Understanding UK Women via social media: Learnings from a usage and attitudes study

By Gaelle Bertrand, Head of Brand Insight, Kantar Media

We recently conducted a study of women’s drinking habits in the UK by analysing social media conversations to derive insights around potential preferences and what influences women in their choice of alcoholic drinks.

What was interesting about our approach is that we integrated image content, gathered using logo recognition technology initially, and analysed the images in depth to decode the language of these visuals and derive insights around consumption moments.

Visual Intelligence: bringing in additional content

Image-based social media networks now play a huge role in documenting people’s lives but text- based searches (what most social media listening tools offer) only capture 20% of all image content. Almost 80% of visual organic brand content on social media is untagged, meaning traditional, text- based methods miss a significant part of earned brand mentions.

With the increasing prominence of Instagram as a platform for in-the-moment posts about FMCG brands, we wanted to test the additional insights that could be derived by including untagged brand images.

Currently image-recognition technology is limited to simple concepts such as logos and brand properties. Complex logos such as Starbucks are much easier to find than simpler logos like the Nike swoosh but overall the technology is quite effective.

In FMCG categories including alcoholic drinks, as in our case study, brands often define categories so logos are a good proxy when looking at images.

The importance of targeting relevant content

In addition to brand images found through logos, we gathered text-based posts about alcoholic drinks on Twitter and Instagram using words evoking all types - beer, cider, cocktails, wine, spirits, sparkling wine, champagne - and ensured these were consumer conversations by linking these terms with affinity language such as ‘I drink’, ‘I love’ etc…

We selected posts authored by women, using automated gender segmentation first, but we also manually checked gender attribution as automated methods are only 70-80% accurate for Twitter posts where gender is attributed (only 50% of the content), based on our research. Over a period of 3 months we found almost 6,000 relevant conversations.

Women’s drinking moments

Once we had gathered our data, we started by determining which types of alcoholic beverage were driving the most conversations online. But we did not just look at the overall volumes only. We wanted to distinguish whether mentions expressed a drinking moment, the need for a drink or more generic attitudes and perceptions towards a type of beverage or brand. We assessed the key drinking moments and where they took place for each brand and type of beverage.

We found there were different patterns in the content of conversations, depending on the type of drink mentioned, with in-the-moment posts dominating conversations, while general attitudes and perceptions accounted for just over a third of all content.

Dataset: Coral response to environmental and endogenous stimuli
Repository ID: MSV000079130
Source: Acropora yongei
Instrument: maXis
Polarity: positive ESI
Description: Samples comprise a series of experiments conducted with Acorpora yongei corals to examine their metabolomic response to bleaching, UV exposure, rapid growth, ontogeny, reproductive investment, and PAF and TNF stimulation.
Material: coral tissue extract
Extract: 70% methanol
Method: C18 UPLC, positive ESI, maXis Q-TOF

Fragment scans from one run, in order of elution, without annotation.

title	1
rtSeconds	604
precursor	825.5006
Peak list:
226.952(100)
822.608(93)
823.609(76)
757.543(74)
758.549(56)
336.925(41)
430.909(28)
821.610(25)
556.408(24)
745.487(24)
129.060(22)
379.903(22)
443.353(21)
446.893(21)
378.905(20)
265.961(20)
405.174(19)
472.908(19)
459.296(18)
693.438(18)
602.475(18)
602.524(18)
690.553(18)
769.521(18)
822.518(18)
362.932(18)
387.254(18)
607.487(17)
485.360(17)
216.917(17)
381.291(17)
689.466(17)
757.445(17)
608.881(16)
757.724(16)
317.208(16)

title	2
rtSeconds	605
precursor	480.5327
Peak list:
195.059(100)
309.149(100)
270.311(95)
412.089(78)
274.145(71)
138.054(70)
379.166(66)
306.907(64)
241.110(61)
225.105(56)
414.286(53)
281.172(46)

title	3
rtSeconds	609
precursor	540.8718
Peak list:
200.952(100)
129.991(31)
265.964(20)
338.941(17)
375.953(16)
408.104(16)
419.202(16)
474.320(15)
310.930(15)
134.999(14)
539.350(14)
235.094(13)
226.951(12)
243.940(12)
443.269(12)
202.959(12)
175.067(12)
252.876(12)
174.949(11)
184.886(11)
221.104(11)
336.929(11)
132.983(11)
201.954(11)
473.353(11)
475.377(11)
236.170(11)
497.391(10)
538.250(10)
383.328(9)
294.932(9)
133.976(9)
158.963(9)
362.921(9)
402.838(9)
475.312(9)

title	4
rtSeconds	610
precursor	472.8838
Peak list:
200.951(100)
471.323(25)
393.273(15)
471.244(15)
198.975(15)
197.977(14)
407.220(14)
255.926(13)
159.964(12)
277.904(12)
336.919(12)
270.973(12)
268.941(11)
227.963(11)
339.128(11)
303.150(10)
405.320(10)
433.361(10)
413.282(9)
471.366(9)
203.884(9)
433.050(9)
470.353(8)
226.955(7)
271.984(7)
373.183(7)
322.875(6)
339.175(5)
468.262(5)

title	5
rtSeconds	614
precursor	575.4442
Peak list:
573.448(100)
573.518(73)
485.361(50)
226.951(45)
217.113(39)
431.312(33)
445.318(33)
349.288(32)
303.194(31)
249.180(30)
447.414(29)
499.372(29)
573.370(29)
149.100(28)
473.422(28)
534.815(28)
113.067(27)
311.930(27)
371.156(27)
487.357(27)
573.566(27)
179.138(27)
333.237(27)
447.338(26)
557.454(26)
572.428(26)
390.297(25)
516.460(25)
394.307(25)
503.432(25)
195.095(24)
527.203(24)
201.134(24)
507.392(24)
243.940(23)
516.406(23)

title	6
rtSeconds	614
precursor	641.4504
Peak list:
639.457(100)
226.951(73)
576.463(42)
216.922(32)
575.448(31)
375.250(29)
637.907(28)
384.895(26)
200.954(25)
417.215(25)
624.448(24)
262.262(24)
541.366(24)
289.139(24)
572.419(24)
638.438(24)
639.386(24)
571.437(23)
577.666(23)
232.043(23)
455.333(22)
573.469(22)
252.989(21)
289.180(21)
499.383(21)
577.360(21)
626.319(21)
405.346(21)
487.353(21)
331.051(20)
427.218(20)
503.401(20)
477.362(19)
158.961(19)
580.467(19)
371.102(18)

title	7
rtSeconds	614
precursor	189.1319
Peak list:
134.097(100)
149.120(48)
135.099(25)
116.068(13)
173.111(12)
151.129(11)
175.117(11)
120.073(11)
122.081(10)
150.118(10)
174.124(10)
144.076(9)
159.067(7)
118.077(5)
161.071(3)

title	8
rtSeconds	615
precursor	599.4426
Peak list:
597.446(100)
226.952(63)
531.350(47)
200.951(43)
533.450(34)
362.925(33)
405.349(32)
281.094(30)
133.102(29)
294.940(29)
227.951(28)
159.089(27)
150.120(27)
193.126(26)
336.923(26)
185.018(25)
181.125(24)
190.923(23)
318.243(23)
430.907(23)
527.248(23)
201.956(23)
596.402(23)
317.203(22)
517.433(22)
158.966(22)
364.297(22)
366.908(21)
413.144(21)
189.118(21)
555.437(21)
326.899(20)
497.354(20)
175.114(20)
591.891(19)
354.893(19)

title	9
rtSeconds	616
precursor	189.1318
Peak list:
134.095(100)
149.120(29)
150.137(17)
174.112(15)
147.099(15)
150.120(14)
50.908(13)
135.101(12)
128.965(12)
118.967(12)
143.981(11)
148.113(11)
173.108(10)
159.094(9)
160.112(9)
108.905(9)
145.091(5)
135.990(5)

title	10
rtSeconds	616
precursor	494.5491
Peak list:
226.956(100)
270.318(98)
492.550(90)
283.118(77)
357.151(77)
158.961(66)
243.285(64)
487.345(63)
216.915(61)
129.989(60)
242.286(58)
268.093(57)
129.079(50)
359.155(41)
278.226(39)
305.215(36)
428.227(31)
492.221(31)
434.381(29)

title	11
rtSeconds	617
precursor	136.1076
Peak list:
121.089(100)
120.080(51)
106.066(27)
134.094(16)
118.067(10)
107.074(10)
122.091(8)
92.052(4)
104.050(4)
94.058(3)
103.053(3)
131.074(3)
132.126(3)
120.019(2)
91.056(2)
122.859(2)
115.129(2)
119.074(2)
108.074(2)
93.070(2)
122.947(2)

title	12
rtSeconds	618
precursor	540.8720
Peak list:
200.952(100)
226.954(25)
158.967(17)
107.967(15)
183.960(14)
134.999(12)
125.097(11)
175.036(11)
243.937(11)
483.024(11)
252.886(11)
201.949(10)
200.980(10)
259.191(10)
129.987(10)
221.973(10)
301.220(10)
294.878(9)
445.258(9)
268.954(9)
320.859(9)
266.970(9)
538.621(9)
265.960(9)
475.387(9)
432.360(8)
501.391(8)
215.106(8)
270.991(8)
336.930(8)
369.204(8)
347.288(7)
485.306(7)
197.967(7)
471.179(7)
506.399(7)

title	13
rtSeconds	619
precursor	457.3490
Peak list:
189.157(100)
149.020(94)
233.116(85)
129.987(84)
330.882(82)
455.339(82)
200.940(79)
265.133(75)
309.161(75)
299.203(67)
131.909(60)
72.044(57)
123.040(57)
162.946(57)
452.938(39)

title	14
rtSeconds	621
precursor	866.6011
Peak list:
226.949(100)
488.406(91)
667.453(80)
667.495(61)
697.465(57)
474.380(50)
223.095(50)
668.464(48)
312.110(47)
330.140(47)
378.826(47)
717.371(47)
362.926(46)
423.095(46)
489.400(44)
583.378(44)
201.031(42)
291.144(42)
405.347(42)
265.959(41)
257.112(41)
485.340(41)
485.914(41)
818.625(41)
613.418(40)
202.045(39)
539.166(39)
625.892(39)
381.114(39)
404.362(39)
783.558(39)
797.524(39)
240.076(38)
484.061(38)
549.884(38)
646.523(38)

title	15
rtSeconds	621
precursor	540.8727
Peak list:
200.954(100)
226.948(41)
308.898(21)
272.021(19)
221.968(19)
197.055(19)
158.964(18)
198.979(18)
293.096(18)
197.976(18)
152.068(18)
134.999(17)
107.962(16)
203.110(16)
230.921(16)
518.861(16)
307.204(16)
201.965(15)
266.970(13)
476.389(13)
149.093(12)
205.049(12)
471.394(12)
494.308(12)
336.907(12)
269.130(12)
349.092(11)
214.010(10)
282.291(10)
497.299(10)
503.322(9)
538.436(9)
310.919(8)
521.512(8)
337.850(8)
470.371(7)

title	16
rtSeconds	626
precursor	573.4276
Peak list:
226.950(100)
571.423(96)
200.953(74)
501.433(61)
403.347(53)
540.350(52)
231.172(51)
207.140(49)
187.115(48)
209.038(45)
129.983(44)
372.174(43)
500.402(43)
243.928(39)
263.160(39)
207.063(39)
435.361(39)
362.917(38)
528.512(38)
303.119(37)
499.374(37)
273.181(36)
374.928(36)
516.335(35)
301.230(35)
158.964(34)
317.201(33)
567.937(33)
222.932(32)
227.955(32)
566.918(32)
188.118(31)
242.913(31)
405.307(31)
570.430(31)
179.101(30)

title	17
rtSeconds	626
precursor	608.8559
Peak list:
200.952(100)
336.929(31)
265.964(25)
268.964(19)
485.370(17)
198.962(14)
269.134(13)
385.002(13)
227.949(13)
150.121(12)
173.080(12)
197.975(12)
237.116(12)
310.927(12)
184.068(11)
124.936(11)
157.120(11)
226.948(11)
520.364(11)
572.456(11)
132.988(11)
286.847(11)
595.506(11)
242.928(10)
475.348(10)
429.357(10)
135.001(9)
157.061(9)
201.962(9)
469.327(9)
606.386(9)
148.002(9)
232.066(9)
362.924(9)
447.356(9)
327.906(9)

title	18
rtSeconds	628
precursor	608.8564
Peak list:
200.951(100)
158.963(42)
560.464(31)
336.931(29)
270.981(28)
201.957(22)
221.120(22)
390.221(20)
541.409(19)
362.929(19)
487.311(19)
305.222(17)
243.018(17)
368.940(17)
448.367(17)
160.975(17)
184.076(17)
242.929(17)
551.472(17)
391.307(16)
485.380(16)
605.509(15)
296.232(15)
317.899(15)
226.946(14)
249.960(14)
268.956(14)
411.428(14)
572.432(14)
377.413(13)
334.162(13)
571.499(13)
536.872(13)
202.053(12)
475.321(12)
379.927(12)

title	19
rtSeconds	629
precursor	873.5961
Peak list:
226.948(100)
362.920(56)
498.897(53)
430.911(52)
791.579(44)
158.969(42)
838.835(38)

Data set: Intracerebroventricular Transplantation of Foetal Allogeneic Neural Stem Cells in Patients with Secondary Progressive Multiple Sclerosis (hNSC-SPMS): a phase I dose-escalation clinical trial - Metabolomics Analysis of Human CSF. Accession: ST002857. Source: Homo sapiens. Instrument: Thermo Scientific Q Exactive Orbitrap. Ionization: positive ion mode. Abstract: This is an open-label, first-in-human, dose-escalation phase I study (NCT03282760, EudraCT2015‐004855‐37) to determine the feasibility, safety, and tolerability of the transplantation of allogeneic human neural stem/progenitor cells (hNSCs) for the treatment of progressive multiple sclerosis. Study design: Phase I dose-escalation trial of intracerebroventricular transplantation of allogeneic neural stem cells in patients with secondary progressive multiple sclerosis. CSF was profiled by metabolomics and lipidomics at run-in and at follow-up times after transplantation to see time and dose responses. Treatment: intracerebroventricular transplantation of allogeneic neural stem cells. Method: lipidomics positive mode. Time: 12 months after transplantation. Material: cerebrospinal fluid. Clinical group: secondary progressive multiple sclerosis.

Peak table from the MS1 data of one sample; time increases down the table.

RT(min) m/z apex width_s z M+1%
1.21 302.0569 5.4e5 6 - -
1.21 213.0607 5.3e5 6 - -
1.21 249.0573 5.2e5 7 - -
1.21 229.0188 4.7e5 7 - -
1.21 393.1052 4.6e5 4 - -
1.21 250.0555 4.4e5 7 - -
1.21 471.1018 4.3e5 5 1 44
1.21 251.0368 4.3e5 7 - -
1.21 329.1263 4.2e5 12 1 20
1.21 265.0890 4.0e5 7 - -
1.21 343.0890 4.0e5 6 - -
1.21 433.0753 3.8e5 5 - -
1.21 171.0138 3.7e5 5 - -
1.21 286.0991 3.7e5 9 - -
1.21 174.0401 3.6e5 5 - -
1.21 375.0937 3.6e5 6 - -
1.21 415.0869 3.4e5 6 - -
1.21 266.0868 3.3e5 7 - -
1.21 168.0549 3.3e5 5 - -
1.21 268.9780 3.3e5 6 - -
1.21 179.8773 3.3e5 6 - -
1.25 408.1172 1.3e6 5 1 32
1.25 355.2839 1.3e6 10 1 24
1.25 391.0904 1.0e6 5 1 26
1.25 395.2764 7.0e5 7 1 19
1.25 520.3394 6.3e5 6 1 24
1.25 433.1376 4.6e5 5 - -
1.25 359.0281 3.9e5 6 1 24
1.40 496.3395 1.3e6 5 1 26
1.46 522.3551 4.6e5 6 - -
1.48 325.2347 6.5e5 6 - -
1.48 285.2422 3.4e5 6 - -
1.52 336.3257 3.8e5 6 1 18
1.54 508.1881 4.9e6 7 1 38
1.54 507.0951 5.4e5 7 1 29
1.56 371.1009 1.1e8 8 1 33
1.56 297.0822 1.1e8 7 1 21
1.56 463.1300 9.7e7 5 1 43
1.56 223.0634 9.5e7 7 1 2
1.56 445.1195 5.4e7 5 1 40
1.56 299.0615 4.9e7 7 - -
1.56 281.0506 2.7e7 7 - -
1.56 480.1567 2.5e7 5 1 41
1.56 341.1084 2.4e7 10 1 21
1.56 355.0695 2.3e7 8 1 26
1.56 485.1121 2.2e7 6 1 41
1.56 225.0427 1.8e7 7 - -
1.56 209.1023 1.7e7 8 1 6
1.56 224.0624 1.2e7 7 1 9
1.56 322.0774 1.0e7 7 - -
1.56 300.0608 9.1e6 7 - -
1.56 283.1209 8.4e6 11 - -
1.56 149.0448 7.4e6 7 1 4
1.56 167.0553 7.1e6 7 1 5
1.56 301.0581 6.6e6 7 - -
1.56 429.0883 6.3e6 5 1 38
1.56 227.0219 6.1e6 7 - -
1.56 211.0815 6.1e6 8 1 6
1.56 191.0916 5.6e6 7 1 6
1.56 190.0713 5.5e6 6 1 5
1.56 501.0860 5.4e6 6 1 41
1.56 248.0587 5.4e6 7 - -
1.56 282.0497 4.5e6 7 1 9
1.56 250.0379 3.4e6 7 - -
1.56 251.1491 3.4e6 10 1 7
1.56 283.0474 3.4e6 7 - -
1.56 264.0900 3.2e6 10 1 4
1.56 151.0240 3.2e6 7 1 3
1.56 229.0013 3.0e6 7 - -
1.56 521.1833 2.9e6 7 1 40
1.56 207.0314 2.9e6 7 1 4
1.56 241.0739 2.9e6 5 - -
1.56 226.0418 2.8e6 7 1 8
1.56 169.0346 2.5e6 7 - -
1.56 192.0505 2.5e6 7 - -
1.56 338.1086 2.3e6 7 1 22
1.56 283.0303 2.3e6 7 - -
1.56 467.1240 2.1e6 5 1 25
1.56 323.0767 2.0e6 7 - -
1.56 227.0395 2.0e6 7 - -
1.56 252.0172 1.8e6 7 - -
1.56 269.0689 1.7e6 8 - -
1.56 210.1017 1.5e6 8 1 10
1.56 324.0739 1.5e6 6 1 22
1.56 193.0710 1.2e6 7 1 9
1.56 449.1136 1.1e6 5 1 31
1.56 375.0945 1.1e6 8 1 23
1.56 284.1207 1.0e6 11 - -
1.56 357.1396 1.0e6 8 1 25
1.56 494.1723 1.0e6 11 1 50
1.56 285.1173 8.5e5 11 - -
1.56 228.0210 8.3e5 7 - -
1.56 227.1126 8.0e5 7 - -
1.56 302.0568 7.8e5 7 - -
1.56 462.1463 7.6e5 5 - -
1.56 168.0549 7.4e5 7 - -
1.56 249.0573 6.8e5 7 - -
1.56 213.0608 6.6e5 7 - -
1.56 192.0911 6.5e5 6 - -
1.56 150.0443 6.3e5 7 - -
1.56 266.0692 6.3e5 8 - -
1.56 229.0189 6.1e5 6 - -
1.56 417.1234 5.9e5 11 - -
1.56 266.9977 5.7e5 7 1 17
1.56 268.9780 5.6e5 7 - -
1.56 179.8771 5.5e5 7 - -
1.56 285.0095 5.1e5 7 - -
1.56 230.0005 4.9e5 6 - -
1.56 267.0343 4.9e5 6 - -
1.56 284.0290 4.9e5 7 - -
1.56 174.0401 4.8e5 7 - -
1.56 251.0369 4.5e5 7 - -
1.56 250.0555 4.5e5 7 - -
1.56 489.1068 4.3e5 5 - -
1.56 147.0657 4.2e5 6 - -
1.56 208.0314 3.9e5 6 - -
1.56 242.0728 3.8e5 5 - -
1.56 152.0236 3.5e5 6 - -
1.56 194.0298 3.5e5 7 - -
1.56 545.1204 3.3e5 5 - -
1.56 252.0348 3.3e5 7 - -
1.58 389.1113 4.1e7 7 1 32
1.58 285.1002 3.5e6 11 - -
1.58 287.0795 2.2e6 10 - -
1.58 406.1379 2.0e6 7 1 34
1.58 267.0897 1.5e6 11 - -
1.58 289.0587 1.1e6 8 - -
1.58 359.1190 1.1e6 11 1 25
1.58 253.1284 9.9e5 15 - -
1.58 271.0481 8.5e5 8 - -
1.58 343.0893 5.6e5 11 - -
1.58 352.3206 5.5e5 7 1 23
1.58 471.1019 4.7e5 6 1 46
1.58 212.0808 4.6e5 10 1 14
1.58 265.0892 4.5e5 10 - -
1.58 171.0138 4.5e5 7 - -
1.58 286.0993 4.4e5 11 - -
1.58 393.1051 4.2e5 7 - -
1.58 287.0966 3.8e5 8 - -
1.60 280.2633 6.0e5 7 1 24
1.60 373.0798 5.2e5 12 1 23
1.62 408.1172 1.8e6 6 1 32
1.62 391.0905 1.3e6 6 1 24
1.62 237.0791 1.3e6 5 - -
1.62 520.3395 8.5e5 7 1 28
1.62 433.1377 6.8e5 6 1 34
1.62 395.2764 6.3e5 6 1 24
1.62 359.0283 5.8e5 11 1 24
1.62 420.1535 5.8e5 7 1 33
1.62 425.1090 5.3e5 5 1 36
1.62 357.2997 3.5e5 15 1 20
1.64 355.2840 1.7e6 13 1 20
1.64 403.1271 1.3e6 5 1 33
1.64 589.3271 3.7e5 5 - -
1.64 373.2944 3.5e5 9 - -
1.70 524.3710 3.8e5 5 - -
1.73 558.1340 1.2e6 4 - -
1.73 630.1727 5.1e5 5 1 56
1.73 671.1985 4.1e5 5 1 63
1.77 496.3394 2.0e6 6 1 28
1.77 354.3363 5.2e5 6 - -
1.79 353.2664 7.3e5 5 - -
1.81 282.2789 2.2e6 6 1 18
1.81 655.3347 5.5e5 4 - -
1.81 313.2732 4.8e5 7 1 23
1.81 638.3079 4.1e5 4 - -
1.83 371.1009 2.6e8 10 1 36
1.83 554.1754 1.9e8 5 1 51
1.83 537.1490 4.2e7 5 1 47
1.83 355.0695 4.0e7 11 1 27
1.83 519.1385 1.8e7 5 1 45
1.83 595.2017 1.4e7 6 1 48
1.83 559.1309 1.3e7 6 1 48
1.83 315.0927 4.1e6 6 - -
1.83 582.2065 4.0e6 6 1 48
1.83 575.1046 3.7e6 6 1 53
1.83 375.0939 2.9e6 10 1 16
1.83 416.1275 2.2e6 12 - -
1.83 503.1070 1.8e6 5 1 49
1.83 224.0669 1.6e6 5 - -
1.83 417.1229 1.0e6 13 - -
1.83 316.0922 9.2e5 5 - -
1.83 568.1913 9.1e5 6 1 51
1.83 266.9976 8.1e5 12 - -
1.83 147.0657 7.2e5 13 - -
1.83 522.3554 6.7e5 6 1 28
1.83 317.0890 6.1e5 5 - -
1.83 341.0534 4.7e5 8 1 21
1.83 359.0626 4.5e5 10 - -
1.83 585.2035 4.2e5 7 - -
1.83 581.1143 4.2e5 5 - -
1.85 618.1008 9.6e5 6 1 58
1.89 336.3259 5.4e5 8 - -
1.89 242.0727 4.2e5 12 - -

Thinking back around the concept of a traditional usage and attitudes (U&A) survey, what we found were drinking moments or the social media equivalent of usage occasions, we identified attitudes and perceptions, the U, in U&A. But we also identified conversations around cravings and upcoming events. That last part is the social media cherry on the cake; the part that any other type of consumer research may struggle to find.

More often than not it will validate or match what other sources have uncovered. But what it can provide is an in-the-moment and uninhibited (no pun intended) perspective which other sources of research would never be able to provide because of interviewer intervention.

Validating our findings

We delved further and our in depth analysis of conversations enabled us to map individual drinking moments for example, the planned, ‘proper’ night out where partying was the key motivation, and relaxation, taking some time out on your own or spending time with friends were the main drinking moments to emerge, accounting for two thirds of moments mentioned.

We validated our findings around these moments and the drinks consumed against our TGI data and found that they mapped closely. What our social media analysis added was granularity around the micro moments, which social media is ideally placed for consumers to document.

So what?

This piece of research provides an interesting perspective around women’s drinking habits and offers avenues to shape communication messages and plan digital communication campaigns around specific moments. Understanding the specific (moment x location x choice) equation offers a considerable opportunity for brands to engage consumers at the point of consideration by leveraging their own social media channels.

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